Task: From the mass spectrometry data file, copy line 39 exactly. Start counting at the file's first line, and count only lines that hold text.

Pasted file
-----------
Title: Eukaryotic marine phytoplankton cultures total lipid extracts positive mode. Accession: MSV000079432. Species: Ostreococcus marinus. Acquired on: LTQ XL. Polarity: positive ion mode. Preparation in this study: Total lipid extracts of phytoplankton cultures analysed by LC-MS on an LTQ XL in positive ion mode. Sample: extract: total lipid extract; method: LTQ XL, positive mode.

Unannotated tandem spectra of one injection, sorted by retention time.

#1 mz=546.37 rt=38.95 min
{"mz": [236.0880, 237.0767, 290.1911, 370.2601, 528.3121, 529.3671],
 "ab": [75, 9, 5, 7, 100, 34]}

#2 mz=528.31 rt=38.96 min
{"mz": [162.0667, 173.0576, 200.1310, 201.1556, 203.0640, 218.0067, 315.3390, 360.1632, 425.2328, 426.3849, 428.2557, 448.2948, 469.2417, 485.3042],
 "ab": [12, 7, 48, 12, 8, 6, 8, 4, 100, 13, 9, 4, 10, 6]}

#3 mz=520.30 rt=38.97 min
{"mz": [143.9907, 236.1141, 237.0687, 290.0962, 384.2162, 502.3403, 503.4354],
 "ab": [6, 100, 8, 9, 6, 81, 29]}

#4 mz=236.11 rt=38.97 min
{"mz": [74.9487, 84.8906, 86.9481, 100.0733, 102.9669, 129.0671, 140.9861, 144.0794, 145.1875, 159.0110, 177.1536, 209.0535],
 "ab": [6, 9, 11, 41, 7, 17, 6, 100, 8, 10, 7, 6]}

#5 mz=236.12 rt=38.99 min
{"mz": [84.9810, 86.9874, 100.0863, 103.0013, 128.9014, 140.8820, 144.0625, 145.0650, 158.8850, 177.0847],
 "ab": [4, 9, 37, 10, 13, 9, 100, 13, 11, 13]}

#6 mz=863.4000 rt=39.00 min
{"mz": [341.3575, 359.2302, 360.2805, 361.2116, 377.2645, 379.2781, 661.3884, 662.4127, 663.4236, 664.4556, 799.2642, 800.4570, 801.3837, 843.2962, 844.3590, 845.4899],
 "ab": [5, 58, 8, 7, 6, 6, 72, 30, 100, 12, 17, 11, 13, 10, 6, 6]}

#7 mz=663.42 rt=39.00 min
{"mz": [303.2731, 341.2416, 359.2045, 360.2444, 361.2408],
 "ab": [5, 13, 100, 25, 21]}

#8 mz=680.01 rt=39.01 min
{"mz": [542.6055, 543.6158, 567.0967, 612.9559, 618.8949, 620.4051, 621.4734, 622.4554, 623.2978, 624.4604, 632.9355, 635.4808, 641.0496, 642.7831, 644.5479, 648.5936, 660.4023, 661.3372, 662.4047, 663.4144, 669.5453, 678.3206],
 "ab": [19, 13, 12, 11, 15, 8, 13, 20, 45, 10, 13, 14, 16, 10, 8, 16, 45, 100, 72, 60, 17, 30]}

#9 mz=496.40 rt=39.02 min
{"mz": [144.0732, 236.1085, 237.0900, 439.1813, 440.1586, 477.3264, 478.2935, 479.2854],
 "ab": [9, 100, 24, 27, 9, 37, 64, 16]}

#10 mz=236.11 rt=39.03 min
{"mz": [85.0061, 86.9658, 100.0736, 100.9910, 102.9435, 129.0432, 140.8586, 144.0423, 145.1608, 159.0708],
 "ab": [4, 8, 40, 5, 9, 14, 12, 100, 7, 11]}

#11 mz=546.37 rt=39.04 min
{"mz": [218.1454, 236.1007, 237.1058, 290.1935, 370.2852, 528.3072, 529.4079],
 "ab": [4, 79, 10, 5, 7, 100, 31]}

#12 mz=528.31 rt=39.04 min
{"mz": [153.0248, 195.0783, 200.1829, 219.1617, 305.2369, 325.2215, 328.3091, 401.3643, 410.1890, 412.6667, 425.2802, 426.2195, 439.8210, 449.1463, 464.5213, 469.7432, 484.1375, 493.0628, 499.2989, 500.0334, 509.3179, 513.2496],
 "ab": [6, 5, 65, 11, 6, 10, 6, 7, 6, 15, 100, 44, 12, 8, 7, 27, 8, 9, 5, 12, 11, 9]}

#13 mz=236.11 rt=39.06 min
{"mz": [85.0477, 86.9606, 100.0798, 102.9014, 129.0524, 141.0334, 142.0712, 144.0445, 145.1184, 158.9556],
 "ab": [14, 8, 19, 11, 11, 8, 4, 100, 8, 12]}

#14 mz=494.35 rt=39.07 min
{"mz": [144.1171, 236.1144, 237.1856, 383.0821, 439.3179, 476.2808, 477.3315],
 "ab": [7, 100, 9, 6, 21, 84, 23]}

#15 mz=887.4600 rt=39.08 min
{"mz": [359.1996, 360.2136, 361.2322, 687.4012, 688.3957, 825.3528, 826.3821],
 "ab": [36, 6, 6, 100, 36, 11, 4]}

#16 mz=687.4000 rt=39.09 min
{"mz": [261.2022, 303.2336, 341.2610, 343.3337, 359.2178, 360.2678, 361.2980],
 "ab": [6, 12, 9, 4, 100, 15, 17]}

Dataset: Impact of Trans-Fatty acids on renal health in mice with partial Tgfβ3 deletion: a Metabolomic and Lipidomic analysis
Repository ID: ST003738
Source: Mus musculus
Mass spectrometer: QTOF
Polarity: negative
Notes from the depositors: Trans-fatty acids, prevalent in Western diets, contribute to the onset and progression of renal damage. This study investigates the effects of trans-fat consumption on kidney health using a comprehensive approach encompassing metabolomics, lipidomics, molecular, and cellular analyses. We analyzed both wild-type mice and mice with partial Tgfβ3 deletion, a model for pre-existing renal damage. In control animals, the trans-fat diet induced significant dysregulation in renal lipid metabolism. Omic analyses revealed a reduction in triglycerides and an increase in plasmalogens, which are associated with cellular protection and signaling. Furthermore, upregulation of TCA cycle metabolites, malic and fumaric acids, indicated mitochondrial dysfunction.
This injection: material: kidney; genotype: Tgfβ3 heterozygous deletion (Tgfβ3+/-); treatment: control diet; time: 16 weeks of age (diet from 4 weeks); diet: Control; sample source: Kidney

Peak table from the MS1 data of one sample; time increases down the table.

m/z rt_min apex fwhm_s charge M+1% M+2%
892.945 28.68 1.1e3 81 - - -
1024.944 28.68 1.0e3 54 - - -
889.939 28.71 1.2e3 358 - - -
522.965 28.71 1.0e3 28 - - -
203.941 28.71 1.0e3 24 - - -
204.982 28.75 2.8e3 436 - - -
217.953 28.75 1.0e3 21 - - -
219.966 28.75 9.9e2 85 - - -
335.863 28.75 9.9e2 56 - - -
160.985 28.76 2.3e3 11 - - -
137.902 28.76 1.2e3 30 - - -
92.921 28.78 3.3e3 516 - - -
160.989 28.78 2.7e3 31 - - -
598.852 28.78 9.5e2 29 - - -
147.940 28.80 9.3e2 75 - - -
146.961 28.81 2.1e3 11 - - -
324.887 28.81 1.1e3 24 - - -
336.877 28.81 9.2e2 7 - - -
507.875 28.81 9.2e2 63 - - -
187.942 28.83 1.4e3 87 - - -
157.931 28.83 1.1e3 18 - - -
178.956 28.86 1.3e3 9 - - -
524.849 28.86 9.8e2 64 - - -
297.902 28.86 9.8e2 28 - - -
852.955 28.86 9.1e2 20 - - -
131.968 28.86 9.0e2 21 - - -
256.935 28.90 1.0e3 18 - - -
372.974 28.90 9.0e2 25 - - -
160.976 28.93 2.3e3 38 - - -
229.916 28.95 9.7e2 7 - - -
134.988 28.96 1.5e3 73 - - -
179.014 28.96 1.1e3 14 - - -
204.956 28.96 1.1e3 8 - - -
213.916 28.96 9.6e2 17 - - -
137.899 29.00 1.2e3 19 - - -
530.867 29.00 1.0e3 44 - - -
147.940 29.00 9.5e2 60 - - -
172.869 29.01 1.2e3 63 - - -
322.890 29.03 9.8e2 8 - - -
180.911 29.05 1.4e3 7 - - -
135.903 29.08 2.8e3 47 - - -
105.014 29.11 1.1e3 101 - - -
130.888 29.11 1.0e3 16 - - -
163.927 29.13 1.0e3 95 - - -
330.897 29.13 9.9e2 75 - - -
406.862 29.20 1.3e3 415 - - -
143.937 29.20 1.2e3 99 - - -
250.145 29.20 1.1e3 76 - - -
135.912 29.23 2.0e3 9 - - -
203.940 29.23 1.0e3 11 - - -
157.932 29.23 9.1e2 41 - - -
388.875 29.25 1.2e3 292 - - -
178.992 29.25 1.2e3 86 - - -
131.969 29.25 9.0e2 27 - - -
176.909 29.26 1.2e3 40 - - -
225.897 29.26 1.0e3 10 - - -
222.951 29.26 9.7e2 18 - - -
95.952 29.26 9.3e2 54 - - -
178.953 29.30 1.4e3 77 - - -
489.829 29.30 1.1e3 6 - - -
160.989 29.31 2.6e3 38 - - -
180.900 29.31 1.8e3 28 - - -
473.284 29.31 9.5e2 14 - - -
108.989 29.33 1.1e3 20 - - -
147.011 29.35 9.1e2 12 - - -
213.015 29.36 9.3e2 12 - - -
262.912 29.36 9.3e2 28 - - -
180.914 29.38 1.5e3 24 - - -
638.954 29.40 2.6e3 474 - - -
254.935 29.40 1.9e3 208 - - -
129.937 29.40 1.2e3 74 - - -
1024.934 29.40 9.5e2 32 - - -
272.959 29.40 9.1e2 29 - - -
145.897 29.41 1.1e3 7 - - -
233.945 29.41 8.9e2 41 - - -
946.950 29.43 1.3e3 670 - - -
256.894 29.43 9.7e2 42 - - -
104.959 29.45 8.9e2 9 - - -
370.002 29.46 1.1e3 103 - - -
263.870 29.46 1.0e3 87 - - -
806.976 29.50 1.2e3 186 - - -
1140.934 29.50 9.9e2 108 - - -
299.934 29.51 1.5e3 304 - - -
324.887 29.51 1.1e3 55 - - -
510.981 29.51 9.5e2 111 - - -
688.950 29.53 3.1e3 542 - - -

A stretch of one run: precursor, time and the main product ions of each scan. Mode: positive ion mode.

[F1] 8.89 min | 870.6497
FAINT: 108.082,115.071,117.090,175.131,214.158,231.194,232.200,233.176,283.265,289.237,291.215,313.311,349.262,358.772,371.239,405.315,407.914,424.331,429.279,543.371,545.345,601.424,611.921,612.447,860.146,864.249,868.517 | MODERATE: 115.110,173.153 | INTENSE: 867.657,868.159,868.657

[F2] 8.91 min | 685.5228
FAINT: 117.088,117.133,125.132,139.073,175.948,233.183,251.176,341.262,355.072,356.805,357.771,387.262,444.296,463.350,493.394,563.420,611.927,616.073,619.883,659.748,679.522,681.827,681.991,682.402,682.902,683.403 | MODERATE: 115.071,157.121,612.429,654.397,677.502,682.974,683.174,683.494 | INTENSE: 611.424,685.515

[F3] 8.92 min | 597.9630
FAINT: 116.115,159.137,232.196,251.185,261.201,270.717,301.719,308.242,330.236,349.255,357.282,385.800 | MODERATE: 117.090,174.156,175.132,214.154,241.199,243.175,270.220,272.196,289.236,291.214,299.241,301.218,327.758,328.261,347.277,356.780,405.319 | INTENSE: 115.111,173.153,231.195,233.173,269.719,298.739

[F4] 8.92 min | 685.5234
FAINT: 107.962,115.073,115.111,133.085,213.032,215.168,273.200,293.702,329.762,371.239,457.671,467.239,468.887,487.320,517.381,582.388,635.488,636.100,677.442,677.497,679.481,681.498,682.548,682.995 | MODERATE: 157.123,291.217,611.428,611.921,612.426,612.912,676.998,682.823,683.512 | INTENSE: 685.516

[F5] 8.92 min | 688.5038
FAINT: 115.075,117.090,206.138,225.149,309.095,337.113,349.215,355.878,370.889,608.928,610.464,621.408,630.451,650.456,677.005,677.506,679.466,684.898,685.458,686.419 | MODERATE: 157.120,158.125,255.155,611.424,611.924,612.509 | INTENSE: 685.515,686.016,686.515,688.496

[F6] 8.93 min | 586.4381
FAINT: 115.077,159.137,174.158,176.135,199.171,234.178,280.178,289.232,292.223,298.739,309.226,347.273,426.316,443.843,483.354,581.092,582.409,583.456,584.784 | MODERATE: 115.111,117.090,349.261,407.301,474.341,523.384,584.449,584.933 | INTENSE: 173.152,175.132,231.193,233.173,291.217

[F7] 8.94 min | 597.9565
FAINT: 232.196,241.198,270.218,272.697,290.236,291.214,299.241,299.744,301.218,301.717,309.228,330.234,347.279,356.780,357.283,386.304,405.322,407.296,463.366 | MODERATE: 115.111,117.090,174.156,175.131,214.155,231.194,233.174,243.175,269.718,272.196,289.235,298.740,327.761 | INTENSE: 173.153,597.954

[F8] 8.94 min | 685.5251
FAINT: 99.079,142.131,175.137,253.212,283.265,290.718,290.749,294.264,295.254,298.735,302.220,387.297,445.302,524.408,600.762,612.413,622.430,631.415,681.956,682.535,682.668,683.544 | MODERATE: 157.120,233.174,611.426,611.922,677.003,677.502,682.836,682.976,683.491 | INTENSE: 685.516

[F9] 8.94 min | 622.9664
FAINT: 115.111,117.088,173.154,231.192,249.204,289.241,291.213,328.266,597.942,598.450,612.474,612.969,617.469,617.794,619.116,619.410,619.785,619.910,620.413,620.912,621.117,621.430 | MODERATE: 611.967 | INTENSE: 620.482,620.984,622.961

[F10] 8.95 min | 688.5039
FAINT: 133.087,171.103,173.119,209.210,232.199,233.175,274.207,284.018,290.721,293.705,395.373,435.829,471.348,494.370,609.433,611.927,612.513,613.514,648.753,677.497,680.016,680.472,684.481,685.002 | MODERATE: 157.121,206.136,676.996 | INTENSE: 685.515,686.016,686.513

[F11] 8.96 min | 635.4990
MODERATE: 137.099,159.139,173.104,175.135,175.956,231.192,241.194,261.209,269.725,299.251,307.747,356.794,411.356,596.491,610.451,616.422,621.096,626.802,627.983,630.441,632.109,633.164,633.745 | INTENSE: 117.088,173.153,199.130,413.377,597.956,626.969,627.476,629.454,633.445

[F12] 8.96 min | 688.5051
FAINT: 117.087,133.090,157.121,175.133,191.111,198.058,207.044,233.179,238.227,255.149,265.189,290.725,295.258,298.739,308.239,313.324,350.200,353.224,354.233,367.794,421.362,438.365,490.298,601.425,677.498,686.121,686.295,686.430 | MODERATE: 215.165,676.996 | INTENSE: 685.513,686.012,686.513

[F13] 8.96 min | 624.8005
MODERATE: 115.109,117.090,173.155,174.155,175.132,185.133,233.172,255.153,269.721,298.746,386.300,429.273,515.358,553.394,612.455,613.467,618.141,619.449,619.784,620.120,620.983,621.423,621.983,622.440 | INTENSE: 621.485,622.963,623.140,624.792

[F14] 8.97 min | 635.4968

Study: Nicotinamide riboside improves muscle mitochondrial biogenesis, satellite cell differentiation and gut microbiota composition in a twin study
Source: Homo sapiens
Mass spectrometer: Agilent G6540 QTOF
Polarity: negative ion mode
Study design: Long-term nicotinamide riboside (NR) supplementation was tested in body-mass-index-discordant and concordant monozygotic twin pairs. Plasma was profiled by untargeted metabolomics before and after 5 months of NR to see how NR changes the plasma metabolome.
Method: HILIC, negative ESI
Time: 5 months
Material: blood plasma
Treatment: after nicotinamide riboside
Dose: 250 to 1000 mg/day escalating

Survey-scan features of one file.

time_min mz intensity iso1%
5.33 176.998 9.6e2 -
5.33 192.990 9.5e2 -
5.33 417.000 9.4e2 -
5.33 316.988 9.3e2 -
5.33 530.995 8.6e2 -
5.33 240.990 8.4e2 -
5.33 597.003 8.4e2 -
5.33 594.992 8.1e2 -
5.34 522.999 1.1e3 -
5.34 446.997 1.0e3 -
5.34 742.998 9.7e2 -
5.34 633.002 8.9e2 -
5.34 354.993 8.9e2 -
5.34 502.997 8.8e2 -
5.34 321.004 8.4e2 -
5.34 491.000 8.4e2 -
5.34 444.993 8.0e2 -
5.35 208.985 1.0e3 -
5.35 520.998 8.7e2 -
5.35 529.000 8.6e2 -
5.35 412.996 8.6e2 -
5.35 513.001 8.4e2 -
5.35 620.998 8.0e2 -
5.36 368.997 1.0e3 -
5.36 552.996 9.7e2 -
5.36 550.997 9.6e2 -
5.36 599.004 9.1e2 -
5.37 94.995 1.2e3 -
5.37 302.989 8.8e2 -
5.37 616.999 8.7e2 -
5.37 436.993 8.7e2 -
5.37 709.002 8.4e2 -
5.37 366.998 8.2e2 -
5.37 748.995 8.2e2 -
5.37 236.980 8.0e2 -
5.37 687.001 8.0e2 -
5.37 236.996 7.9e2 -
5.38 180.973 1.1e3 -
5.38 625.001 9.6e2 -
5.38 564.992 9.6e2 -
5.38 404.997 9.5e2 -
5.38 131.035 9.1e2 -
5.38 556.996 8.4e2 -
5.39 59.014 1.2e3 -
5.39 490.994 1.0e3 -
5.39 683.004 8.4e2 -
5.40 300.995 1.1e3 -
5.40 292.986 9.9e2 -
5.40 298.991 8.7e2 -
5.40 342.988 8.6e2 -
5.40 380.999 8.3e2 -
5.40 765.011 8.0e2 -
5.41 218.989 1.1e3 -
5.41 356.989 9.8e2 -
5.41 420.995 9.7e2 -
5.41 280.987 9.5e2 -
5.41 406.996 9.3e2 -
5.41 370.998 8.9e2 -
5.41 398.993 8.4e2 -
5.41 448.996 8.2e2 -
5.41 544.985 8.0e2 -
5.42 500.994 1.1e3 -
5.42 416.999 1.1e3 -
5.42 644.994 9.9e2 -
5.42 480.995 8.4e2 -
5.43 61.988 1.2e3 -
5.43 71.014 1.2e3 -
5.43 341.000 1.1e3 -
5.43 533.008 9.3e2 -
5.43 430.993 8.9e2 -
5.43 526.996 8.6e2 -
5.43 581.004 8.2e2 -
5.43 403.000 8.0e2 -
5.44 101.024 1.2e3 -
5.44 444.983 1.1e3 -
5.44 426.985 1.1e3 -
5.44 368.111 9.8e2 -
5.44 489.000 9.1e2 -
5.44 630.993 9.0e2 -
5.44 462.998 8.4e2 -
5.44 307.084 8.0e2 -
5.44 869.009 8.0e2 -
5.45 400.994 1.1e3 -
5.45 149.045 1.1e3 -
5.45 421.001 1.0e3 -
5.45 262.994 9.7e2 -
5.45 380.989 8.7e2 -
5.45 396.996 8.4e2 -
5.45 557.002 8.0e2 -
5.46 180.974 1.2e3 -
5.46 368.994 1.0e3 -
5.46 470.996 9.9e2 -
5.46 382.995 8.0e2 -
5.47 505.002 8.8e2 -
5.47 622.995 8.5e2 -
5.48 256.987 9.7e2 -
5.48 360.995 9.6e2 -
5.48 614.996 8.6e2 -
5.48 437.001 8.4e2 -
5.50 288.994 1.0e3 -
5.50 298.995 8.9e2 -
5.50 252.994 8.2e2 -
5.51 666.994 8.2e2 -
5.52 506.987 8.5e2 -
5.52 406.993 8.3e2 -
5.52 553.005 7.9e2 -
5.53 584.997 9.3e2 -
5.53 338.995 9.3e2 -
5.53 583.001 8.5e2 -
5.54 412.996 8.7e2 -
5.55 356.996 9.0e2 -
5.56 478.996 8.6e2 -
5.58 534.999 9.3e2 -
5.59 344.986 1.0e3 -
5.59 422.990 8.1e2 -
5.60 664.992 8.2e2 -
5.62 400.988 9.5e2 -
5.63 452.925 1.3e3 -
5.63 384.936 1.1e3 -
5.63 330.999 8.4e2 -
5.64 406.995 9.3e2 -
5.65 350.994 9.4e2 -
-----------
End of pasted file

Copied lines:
#13 mz=236.11 rt=39.06 min